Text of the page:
Priyanka Chopra and Nick Jonas have publicly announced to the media the birth through surrogacy of their daughter a few days ago. They are neither the first Bollywood couple to do this nor are they going to be the last. This article tries to explore among other things the issues surrounding the rather fragile subject called surrogacy.
Priyanka and Nick, who have been married for three years, join the long list of celebrities in India who have opted to have a child via surrogacy. In 2013, Shah Rukh Khan and Gauri had welcomed their youngest son, AbRam, via surrogacy. Aamir Khan and Kiran Rao also have a son via surrogacy. Shilpa Shetty, Farah Khan, Karan Johar, Sunny Leone and even Preity Zinta are other Bollywood celebrities who have taken the same route. Karan Johar, Ekta Kapoor and Tushar Kapoor have joined the surrogate parenthood club as single parents.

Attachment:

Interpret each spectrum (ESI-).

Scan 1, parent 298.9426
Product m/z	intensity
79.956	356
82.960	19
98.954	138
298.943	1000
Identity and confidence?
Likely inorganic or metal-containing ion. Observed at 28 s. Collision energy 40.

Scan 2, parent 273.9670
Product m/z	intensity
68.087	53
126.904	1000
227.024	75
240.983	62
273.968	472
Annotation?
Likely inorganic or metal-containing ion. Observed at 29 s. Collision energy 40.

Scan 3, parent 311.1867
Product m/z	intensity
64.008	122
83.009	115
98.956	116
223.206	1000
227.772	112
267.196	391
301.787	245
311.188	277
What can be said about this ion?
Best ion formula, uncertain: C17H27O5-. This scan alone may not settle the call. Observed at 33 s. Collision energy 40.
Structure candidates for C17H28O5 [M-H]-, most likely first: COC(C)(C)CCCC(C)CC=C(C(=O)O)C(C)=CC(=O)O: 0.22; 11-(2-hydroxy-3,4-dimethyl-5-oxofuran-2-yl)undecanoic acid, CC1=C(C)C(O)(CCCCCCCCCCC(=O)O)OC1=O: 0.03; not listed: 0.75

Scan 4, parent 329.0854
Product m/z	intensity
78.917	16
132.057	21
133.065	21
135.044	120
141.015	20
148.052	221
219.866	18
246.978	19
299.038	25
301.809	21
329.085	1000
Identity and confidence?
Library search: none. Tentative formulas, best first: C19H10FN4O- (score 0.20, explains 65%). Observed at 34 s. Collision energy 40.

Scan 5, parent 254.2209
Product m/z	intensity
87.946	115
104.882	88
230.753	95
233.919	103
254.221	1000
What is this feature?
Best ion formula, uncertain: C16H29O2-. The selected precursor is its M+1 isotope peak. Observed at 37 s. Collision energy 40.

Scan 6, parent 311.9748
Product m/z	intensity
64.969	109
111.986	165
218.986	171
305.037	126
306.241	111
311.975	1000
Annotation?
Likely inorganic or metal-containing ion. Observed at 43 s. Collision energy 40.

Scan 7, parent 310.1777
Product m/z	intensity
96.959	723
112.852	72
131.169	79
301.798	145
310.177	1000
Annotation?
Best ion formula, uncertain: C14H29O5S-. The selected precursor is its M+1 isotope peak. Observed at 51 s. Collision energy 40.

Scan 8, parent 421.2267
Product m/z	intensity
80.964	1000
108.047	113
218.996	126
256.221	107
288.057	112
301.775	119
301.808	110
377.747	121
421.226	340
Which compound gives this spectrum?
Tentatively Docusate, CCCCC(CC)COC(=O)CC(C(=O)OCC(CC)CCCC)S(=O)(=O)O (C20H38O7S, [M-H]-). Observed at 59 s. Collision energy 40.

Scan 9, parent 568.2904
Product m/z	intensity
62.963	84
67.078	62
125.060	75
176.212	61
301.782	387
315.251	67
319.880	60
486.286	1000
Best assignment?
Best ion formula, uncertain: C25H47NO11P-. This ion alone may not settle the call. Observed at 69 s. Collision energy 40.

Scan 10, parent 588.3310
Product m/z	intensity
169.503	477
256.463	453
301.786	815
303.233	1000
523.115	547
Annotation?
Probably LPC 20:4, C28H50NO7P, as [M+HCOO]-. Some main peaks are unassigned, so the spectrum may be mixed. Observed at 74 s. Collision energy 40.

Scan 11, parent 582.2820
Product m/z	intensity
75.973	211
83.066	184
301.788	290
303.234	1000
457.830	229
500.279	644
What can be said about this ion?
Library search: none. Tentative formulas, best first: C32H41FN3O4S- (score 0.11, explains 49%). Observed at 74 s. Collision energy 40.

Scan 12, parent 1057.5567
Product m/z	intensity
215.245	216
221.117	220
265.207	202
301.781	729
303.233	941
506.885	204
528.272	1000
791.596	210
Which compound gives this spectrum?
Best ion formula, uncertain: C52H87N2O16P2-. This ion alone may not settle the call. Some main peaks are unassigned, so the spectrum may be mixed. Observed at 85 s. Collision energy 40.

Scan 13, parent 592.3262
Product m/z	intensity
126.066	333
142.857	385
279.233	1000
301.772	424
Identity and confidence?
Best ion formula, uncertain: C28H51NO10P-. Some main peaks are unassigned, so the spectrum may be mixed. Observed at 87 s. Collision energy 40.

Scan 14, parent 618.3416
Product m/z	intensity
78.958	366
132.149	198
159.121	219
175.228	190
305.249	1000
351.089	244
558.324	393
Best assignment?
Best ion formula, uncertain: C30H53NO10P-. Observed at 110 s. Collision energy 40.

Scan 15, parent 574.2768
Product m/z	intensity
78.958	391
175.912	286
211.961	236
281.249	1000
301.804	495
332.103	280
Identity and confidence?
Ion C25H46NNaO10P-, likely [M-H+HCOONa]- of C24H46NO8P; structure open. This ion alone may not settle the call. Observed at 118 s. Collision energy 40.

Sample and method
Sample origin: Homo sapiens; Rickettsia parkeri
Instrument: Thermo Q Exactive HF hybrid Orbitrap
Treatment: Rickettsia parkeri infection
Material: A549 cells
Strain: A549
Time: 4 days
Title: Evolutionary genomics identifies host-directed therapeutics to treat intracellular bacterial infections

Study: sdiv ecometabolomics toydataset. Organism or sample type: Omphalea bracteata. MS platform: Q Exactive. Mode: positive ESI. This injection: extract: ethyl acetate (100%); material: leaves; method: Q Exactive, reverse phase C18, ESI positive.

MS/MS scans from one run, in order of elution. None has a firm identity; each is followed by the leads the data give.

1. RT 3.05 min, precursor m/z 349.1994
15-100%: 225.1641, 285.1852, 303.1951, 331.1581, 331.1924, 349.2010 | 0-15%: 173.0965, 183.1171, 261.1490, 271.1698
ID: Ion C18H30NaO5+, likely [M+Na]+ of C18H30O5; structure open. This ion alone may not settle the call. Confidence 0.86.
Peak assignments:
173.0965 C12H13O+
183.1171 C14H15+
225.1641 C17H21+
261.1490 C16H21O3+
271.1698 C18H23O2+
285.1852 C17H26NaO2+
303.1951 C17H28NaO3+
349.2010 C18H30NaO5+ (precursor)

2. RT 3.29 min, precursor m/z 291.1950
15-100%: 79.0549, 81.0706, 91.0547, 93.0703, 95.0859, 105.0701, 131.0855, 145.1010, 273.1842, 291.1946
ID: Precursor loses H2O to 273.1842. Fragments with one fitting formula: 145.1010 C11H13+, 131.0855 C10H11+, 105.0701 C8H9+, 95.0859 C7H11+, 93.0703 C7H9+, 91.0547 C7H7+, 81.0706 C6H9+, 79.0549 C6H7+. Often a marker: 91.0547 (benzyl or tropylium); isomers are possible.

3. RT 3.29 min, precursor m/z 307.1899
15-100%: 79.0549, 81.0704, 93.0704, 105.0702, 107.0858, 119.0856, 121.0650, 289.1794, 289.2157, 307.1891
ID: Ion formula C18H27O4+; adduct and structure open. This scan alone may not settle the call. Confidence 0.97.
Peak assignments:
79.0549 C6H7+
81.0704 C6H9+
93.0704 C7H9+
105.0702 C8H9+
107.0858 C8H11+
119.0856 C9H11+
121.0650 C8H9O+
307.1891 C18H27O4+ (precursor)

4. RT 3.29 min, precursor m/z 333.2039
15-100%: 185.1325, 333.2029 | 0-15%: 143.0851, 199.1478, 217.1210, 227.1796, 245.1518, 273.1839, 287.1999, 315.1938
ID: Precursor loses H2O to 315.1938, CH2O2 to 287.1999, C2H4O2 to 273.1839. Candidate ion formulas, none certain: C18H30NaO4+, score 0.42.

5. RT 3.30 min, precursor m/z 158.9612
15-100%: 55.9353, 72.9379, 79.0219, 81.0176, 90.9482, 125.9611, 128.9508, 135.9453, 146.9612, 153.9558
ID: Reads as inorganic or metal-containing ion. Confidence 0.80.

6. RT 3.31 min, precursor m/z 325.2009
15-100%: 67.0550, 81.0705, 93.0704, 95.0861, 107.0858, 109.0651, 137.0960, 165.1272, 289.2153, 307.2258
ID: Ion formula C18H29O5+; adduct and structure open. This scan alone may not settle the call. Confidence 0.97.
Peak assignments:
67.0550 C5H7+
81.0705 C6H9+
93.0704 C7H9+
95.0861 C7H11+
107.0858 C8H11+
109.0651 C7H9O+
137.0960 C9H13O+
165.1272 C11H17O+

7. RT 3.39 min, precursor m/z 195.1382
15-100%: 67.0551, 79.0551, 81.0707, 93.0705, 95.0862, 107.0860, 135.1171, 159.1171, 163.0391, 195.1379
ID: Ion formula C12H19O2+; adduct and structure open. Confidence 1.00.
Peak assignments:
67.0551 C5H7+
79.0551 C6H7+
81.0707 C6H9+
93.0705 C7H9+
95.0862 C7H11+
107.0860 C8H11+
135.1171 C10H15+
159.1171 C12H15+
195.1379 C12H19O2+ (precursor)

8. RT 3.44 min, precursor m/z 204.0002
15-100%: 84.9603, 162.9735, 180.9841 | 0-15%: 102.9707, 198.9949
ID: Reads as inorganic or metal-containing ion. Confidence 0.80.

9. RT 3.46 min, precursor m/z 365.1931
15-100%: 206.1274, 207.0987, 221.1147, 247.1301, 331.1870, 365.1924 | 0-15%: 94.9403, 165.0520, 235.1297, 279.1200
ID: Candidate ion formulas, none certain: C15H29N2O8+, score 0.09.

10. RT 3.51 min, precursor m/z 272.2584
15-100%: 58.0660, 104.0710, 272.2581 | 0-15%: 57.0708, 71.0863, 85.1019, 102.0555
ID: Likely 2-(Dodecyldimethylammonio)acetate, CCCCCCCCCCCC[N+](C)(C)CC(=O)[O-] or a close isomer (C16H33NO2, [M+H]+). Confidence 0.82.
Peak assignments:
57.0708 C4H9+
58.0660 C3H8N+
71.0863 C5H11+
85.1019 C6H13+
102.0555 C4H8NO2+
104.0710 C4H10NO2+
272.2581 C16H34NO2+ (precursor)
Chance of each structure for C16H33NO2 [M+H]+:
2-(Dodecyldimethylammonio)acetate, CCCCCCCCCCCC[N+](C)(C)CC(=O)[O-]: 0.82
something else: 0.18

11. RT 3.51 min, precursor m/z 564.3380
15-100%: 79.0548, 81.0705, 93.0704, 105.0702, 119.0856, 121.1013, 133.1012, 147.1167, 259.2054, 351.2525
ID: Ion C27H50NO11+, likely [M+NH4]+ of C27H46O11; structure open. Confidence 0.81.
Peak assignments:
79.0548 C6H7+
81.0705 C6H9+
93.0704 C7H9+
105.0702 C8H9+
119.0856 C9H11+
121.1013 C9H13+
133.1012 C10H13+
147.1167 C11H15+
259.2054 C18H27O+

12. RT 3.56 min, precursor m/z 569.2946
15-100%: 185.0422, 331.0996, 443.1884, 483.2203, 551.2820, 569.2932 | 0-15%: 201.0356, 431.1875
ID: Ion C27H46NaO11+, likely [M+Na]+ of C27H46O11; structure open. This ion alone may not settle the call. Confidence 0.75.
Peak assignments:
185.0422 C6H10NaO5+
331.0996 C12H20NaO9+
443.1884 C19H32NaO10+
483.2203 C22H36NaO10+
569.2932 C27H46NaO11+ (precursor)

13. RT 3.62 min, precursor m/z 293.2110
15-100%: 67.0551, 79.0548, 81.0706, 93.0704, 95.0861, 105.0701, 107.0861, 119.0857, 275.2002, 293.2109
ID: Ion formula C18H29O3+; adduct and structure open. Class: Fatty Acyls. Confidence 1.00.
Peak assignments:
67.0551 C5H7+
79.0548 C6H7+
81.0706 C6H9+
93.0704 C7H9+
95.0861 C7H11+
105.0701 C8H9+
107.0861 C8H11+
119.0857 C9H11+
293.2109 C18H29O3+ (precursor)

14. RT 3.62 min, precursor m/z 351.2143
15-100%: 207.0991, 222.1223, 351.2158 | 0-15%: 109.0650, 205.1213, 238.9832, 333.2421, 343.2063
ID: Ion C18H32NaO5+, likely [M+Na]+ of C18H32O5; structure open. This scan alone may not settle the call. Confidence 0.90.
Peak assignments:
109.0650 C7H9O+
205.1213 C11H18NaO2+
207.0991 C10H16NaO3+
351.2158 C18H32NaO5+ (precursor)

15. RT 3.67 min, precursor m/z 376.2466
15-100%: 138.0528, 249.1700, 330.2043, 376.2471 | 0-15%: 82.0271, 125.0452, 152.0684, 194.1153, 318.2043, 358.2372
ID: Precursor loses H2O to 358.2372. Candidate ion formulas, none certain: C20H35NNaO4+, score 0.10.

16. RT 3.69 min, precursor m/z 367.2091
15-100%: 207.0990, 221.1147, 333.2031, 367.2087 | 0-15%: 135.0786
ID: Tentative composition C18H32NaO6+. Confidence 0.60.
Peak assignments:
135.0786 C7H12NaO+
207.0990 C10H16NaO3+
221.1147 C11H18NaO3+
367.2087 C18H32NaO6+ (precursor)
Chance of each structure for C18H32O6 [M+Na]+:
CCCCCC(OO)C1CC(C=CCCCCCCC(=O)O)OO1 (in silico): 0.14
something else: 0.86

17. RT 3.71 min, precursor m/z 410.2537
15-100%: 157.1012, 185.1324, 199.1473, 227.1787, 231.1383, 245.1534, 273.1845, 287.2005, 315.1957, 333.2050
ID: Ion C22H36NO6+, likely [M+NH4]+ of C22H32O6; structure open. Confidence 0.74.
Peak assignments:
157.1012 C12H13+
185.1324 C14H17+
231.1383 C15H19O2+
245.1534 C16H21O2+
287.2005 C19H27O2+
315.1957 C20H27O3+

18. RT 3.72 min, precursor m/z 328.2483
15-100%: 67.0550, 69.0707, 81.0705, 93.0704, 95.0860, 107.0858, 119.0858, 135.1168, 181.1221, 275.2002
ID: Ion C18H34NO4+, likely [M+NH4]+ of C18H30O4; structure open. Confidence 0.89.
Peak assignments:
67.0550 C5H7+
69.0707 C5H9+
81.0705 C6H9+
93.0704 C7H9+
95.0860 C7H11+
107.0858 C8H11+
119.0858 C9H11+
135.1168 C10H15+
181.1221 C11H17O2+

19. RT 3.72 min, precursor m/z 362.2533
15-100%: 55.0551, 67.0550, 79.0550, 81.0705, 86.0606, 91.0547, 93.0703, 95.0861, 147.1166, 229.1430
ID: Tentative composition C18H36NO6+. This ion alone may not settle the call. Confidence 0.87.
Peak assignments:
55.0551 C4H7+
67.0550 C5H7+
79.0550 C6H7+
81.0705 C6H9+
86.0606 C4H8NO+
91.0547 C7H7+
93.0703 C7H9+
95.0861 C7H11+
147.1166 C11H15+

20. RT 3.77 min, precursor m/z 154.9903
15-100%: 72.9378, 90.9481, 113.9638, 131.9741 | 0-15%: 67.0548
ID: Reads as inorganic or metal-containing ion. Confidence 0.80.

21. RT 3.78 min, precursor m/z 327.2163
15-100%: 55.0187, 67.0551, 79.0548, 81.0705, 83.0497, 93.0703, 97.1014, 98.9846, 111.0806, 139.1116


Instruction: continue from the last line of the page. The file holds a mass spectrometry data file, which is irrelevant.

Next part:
Soon after Priyanka and Nick announced the news, fans and their celebrity friends showered them with good wishes. However, a section of social media users started trolling the couple, quipping that Priyanka opted for a surrogate mother to avoid the physical challenges of pregnancy. The couple’s freedom to choose how they will begin a family, when, and where, is entirely their own. Questions arise because others are directly linked to this choice – the biological mother who has conceived the baby, the agency that has brought about the connection and whether this exchange is commercial or altruistic.